Test managers, start managing now!

David Tzemach

Posted On: January 11, 2023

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Test managers, start managing now!Some things in life are immutable. For example, we will only live to reach 120 years old. It is possible but extremely unlikely. Another guarantee is that testing will be squeezed into the schedule. It is doubtful that you will be given enough time for testing and a suitable position on the project’s list of priorities.

Given this fairly undeniable truth, I must ask some of you test managers out there: Why are you still getting caught off guard by these vulnerabilities as if you didn’t see them coming? Why are you putting your team through absurd amounts of overtime when other project members get to enjoy their weekends? Why are you pushing your staff to produce last-minute excuses for unexecuted tests and unexercised features due to time constraints? Why are you enabling your team to be the perfect candidate in the inevitable finger-pointing game?

Well, this is more than one question, but I must add that I am astounded by some test managers’ lack of responsibility. Trying to mitigate such problems is an essential requirement of quality management. So, if you’re not doing this, what are you doing? Contrary to common belief, just attending a meeting and applying stress does not define test management. I’m sure you all understand what I am talking about because we’ve all seen those bosses who have mastered the art of appearing productive and dominating.

They constantly attend and leave meetings, and when they receive criticism from project management, they just pass that burden on to the subordinate test engineers. When their managers scream at them, they convey that rage to their subordinate test engineers. This managerial style is not beneficial to anyone since hardly anything improves.

I’m not under the impression that there is some magical solution that will suddenly make unproductive projects run more smoothly or totally remove the test team’s regular burdens. What I mean is that it is essential to manage the situation, gradually change the tendency to wrongly pressure the test team’s schedule, and increase team morale. A test manager can achieve these effects in a variety of methods, including the two below:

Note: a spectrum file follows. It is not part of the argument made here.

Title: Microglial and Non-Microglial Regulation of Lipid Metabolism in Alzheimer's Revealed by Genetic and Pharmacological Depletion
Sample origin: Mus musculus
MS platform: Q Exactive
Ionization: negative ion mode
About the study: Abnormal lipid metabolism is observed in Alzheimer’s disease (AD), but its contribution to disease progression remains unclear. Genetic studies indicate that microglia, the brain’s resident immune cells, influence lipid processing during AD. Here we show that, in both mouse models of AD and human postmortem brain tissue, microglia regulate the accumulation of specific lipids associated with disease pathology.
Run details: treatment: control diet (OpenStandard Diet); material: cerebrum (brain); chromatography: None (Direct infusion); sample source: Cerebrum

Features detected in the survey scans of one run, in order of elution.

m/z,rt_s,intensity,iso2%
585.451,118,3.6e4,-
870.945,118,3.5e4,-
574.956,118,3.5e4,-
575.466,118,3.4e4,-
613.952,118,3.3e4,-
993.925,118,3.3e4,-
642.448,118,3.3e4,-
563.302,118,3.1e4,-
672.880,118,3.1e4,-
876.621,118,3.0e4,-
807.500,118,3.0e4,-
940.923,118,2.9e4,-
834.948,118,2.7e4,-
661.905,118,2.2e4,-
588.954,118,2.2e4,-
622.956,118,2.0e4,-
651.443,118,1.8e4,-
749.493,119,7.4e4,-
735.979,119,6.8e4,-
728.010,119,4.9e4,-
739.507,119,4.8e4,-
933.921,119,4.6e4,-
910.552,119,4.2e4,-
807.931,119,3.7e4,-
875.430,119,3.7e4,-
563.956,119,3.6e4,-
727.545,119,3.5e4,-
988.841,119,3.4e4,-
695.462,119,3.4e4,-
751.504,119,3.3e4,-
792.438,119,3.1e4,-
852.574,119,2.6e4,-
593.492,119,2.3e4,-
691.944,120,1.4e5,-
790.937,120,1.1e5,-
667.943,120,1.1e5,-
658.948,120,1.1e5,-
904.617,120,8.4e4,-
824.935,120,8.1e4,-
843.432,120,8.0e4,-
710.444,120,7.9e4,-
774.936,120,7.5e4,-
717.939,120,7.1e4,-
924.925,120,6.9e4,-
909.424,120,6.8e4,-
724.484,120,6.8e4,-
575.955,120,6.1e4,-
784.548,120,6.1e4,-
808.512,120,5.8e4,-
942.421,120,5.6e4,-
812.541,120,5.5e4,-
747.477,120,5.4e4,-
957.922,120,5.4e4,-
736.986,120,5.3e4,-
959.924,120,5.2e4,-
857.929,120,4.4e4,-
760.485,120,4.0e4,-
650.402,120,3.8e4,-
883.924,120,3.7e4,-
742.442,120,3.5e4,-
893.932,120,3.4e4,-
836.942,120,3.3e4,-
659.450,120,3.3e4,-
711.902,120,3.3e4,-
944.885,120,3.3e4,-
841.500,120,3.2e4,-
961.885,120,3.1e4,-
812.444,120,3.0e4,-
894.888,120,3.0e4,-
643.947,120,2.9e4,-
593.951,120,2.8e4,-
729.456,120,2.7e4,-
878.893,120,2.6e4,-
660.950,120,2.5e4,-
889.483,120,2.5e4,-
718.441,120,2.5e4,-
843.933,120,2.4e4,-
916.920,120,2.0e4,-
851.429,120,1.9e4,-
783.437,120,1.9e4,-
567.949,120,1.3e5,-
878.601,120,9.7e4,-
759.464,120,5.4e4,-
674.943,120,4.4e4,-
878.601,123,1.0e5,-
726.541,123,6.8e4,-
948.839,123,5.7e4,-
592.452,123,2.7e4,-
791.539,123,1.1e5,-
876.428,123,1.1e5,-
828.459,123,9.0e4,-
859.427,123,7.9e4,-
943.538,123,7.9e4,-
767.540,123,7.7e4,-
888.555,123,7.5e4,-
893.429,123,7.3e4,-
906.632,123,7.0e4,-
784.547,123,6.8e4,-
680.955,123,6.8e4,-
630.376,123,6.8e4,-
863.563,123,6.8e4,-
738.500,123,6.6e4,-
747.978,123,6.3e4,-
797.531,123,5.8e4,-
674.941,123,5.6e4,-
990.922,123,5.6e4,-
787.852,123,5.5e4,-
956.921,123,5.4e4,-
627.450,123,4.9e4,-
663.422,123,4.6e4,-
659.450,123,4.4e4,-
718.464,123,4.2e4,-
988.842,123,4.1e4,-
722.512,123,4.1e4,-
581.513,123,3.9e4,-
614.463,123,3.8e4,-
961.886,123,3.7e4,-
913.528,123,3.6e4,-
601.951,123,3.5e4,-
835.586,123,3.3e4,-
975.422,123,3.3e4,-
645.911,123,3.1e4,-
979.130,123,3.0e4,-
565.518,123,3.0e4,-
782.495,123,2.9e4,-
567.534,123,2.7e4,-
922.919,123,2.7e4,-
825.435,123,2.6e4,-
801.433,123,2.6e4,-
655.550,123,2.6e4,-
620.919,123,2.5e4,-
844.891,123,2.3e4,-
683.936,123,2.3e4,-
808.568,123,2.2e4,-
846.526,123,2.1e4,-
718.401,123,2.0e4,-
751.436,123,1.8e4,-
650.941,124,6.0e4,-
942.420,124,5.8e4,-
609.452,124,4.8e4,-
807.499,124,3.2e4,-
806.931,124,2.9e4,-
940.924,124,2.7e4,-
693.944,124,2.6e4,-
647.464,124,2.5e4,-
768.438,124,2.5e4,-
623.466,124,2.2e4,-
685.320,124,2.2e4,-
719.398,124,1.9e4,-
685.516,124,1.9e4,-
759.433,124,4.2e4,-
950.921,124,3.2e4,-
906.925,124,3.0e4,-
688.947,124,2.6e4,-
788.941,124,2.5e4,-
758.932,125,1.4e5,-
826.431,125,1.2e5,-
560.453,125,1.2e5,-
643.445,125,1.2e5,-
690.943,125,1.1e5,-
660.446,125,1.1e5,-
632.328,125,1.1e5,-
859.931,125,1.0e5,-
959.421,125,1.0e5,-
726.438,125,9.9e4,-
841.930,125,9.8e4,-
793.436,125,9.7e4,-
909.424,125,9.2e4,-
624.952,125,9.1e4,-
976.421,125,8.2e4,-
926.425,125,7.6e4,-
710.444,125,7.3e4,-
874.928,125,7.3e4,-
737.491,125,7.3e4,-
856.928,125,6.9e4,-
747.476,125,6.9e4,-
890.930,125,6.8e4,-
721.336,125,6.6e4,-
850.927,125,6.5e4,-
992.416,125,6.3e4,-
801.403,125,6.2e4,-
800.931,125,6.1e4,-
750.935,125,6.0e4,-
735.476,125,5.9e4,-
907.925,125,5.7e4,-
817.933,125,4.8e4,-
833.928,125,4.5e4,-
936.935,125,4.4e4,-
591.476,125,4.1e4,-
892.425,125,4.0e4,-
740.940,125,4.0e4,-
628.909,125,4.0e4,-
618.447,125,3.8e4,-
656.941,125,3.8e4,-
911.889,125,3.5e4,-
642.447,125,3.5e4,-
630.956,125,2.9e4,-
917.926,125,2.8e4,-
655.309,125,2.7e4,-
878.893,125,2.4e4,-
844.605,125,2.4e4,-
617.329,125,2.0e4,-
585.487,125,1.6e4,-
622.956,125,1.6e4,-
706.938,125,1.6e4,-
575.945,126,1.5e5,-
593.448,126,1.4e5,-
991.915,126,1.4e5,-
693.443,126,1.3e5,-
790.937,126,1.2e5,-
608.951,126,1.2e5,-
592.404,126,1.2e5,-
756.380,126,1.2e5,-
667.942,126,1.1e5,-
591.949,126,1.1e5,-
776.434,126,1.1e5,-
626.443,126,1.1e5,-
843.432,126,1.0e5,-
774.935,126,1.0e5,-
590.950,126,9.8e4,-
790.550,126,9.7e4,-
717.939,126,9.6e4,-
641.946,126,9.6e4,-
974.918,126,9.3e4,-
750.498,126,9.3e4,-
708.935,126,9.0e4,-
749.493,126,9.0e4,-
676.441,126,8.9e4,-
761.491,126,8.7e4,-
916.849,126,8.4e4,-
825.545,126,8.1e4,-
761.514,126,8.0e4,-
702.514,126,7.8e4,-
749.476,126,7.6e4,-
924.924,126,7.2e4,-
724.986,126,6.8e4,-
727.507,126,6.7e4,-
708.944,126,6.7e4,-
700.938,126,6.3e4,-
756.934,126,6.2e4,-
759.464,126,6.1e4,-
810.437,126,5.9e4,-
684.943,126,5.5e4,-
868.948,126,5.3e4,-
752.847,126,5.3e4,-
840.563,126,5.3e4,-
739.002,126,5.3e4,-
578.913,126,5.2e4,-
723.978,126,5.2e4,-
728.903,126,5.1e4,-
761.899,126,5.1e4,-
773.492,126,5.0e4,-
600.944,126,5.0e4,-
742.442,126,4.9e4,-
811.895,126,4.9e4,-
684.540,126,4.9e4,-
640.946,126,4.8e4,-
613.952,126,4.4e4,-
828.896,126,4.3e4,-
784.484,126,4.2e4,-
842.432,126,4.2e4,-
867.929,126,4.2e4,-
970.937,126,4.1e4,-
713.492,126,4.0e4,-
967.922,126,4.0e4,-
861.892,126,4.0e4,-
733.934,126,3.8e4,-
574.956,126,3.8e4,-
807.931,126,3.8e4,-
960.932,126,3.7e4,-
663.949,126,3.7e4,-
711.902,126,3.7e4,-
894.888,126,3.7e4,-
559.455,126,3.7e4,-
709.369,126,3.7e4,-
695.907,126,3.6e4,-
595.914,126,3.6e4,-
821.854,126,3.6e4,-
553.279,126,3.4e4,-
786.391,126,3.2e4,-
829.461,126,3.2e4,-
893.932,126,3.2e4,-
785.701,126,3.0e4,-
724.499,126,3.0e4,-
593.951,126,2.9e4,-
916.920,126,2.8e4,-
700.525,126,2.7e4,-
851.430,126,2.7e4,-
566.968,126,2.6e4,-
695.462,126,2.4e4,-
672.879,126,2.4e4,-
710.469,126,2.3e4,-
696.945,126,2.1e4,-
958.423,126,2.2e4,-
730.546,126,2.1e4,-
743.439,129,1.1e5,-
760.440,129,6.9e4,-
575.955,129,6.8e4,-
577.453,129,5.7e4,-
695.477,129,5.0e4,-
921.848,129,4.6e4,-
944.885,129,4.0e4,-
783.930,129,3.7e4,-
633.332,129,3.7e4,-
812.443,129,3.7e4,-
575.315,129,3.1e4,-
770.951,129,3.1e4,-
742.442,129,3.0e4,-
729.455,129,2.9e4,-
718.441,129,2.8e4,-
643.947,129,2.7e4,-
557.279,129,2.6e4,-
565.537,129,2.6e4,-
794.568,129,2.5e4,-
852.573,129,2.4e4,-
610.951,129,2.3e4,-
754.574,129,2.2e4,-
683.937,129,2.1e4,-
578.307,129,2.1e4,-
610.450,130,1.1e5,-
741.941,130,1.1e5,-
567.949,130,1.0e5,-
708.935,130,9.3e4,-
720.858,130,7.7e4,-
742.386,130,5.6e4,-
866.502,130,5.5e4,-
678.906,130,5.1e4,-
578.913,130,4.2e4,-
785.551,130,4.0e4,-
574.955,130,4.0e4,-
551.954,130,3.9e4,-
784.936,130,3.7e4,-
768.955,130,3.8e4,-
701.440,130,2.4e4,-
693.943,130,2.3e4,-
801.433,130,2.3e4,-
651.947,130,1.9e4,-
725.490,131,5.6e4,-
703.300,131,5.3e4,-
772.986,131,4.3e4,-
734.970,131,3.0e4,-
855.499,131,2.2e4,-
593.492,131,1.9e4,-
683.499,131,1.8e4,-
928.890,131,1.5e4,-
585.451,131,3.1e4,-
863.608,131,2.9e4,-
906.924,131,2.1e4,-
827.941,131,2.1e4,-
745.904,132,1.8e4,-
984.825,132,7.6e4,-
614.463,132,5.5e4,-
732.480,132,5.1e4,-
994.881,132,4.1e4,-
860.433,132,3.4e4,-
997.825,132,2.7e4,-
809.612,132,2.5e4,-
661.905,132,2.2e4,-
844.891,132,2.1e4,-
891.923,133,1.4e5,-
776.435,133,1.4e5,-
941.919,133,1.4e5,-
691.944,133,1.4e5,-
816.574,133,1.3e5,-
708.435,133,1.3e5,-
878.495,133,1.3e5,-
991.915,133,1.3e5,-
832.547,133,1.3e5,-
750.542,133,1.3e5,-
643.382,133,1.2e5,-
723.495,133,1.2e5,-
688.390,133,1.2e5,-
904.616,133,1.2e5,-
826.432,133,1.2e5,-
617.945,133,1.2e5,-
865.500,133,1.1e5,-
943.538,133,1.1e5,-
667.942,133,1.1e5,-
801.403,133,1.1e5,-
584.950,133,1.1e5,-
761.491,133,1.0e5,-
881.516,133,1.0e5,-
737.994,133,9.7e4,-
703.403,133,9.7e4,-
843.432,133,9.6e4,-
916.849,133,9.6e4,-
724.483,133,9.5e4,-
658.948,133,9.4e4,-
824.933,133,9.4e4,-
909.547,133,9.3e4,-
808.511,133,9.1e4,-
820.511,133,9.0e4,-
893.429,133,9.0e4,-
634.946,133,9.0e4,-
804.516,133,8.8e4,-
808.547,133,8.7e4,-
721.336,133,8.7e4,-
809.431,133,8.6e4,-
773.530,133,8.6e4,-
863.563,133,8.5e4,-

Realizing That Money Can’t Buy everything

Managers frequently believe pouring money into project problems that can compensate for poor management and planning. For example, when a project’s deadline is nearing, and it is at risk of being missed, there is sometimes a temptation to assign additional workers or to automate immediately. However, increased resources, test automation, and other measures to get immediate gratification often demand more time in the near term. As a result, undertaking such endeavors when time is essential might be exceedingly detrimental. To prevent exacerbating a negative situation, test managers must be able to convey this to project management properly.

Build Trust with Your Colleagues

If you look after your employees, they will look after you, so avoid passing the blame. Stop tossing your team under the bus. I can think of a billion new clichés, but the main point I’m trying to make is: have a backbone and start taking care of your employees! You are intended to shelter them from the project’s politics so that they can focus on completing the task. If your teammates do not believe they can rely on you to defend their best interests, they will devote most of their time and effort to establishing political cover for themselves, reducing the amount of time and effort they devote to producing.